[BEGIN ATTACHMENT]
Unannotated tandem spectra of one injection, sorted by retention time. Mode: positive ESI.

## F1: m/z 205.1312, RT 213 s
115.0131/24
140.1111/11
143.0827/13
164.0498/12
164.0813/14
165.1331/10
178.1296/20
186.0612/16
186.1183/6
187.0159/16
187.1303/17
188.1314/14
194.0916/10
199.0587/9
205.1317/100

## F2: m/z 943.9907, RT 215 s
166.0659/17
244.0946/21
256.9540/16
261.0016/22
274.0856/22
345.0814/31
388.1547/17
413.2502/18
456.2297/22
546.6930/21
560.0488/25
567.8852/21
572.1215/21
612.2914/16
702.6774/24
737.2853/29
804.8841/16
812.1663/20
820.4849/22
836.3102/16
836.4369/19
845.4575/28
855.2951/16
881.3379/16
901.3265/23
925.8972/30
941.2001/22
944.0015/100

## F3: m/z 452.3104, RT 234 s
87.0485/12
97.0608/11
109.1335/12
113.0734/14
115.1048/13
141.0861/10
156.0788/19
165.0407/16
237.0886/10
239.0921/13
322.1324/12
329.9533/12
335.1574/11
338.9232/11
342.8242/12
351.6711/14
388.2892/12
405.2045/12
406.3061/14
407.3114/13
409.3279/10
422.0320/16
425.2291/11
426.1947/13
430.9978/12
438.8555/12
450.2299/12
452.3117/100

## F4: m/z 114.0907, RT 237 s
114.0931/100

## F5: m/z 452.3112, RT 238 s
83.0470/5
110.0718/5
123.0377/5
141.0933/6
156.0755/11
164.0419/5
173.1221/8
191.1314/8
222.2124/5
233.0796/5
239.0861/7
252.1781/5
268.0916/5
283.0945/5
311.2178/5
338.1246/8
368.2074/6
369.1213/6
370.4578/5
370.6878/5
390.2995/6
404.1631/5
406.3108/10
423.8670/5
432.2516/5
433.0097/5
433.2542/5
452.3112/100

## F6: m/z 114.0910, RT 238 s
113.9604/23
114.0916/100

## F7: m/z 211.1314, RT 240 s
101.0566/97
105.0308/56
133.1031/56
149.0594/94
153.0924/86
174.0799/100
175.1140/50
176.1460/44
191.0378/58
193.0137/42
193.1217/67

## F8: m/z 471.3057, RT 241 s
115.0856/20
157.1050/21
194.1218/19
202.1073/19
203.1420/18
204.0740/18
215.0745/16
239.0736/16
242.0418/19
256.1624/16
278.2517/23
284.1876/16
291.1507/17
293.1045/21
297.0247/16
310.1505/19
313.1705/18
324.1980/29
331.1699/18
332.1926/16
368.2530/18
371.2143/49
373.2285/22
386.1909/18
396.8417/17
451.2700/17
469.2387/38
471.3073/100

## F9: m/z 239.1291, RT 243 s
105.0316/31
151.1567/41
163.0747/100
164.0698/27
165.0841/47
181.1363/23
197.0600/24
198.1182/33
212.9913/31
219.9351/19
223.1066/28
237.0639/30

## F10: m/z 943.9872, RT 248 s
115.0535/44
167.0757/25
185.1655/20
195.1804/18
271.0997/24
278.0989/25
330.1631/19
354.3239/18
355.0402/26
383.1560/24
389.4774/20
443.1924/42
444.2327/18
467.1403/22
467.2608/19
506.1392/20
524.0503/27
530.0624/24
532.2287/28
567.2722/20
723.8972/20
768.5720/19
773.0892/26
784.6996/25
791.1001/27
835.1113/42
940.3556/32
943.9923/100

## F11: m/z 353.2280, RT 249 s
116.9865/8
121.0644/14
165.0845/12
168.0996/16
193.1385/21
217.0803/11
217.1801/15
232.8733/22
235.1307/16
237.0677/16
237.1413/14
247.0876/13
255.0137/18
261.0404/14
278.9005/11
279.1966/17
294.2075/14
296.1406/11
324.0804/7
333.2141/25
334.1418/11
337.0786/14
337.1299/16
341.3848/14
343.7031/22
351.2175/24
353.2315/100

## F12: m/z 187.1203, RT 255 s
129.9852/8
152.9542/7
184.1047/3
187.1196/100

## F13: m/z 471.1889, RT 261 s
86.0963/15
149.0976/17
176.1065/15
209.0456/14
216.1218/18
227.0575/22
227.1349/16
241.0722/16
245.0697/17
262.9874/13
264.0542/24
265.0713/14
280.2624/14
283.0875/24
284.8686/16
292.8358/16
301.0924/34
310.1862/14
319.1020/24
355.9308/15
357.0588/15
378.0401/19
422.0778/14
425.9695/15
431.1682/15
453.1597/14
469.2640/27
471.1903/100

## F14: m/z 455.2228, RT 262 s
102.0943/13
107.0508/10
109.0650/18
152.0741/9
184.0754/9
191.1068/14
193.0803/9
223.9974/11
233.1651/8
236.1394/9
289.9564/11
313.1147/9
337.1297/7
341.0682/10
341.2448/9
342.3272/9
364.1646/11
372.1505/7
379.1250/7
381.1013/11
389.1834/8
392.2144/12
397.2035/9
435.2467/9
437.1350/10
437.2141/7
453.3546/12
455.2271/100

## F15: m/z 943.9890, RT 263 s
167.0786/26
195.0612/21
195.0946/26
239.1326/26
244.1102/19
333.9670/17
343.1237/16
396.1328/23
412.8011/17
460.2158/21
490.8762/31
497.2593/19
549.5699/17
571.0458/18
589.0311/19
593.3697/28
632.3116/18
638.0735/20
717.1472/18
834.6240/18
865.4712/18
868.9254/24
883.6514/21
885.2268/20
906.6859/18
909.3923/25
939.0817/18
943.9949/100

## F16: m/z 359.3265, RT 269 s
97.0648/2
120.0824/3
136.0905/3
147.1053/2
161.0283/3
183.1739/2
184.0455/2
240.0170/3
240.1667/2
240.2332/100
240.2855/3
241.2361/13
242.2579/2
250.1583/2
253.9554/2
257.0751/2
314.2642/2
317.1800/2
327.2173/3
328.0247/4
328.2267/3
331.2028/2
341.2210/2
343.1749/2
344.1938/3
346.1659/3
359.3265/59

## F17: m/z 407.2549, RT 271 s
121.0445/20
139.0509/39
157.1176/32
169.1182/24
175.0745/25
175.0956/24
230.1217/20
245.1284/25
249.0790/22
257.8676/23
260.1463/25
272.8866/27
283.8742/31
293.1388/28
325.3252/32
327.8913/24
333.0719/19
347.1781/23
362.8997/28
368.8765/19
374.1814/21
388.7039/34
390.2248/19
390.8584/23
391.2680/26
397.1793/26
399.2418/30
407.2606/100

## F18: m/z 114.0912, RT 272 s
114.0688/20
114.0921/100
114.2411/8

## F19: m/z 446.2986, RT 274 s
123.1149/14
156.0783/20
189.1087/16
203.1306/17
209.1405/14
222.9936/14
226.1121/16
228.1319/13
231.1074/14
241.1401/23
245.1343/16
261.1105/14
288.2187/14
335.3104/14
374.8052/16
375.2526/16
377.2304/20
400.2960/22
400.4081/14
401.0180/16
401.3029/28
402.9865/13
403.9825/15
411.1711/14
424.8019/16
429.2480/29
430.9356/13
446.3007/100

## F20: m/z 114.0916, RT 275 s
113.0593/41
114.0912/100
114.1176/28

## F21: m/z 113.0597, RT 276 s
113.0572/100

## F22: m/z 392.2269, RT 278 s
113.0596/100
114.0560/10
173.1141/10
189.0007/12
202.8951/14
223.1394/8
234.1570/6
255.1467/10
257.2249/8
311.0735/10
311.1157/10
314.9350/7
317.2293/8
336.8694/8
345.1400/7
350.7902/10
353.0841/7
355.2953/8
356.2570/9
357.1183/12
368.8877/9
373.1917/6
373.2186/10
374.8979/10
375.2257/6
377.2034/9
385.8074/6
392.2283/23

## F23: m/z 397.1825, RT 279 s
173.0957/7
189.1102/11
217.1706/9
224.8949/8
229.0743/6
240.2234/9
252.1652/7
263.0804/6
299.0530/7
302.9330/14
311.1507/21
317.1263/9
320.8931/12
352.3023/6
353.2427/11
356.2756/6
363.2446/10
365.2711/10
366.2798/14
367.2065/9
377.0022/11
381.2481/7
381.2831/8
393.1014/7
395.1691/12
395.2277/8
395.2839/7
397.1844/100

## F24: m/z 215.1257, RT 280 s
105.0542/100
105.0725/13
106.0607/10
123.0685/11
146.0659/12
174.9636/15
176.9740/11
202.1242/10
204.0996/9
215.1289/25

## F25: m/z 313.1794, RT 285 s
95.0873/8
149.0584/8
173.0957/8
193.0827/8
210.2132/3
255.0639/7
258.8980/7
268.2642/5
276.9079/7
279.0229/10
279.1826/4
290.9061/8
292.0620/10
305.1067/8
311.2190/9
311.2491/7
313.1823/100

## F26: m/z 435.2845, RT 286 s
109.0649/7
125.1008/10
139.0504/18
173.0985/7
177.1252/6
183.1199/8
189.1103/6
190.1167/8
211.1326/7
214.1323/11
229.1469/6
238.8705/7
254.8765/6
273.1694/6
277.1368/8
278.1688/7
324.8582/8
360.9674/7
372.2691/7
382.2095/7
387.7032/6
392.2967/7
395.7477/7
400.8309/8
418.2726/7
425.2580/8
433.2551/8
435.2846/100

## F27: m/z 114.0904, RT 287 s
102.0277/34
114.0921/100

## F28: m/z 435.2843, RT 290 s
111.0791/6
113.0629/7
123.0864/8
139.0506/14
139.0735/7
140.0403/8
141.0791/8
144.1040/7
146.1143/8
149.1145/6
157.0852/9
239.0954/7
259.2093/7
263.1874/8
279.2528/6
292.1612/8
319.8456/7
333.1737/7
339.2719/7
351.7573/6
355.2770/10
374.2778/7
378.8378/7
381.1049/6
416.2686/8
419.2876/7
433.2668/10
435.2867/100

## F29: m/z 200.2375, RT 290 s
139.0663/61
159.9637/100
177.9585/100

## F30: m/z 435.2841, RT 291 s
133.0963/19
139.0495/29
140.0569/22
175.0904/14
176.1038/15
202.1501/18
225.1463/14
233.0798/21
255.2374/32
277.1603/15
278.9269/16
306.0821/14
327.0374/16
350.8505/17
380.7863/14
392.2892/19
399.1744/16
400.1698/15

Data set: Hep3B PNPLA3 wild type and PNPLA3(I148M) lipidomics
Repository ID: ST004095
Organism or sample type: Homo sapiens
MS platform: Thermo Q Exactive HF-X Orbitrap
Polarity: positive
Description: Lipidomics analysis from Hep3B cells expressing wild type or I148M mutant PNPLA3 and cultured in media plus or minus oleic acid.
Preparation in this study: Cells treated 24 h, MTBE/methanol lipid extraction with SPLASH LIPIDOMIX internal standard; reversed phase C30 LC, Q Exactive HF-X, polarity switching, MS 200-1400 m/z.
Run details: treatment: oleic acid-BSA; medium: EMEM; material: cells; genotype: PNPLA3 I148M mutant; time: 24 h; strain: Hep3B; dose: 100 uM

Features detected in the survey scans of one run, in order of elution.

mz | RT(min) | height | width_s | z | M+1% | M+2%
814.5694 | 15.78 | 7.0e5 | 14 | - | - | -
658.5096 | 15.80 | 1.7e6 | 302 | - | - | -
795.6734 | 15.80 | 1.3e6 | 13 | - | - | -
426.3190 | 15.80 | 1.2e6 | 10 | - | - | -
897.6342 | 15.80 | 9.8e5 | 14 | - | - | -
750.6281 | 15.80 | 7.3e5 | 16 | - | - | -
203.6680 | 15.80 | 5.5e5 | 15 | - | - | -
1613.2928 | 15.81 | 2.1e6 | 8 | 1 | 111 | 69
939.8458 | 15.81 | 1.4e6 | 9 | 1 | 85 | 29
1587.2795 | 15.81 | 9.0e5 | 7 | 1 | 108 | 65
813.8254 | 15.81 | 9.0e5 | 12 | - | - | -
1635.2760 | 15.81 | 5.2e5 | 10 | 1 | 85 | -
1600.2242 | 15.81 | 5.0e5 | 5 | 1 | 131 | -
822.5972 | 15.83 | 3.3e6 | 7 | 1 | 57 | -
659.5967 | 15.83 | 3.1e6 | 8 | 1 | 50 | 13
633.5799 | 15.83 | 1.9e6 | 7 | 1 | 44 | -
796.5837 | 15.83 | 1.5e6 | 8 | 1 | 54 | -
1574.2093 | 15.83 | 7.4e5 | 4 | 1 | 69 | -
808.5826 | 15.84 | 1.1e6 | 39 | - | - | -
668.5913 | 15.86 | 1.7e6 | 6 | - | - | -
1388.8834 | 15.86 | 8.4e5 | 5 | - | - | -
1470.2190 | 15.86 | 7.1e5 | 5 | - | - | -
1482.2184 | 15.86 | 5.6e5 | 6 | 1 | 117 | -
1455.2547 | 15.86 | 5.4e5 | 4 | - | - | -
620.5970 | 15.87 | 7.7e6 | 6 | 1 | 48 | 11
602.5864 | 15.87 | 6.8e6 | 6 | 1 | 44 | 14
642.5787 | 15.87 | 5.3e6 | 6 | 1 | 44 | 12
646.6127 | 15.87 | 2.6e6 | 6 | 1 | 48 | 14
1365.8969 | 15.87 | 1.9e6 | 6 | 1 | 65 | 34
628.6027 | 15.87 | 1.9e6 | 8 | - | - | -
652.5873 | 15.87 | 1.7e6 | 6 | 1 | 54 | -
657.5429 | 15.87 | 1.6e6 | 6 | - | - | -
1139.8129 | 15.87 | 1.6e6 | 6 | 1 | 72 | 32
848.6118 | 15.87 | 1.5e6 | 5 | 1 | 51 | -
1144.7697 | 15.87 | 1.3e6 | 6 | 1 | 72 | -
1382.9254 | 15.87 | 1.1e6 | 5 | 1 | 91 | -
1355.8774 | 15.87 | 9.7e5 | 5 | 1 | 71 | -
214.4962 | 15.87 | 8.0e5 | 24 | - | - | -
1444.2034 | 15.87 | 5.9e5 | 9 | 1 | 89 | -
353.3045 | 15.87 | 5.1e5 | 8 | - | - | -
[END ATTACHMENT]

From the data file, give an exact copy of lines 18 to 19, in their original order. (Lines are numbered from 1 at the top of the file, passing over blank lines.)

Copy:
## F2: m/z 943.9907, RT 215 s
166.0659/17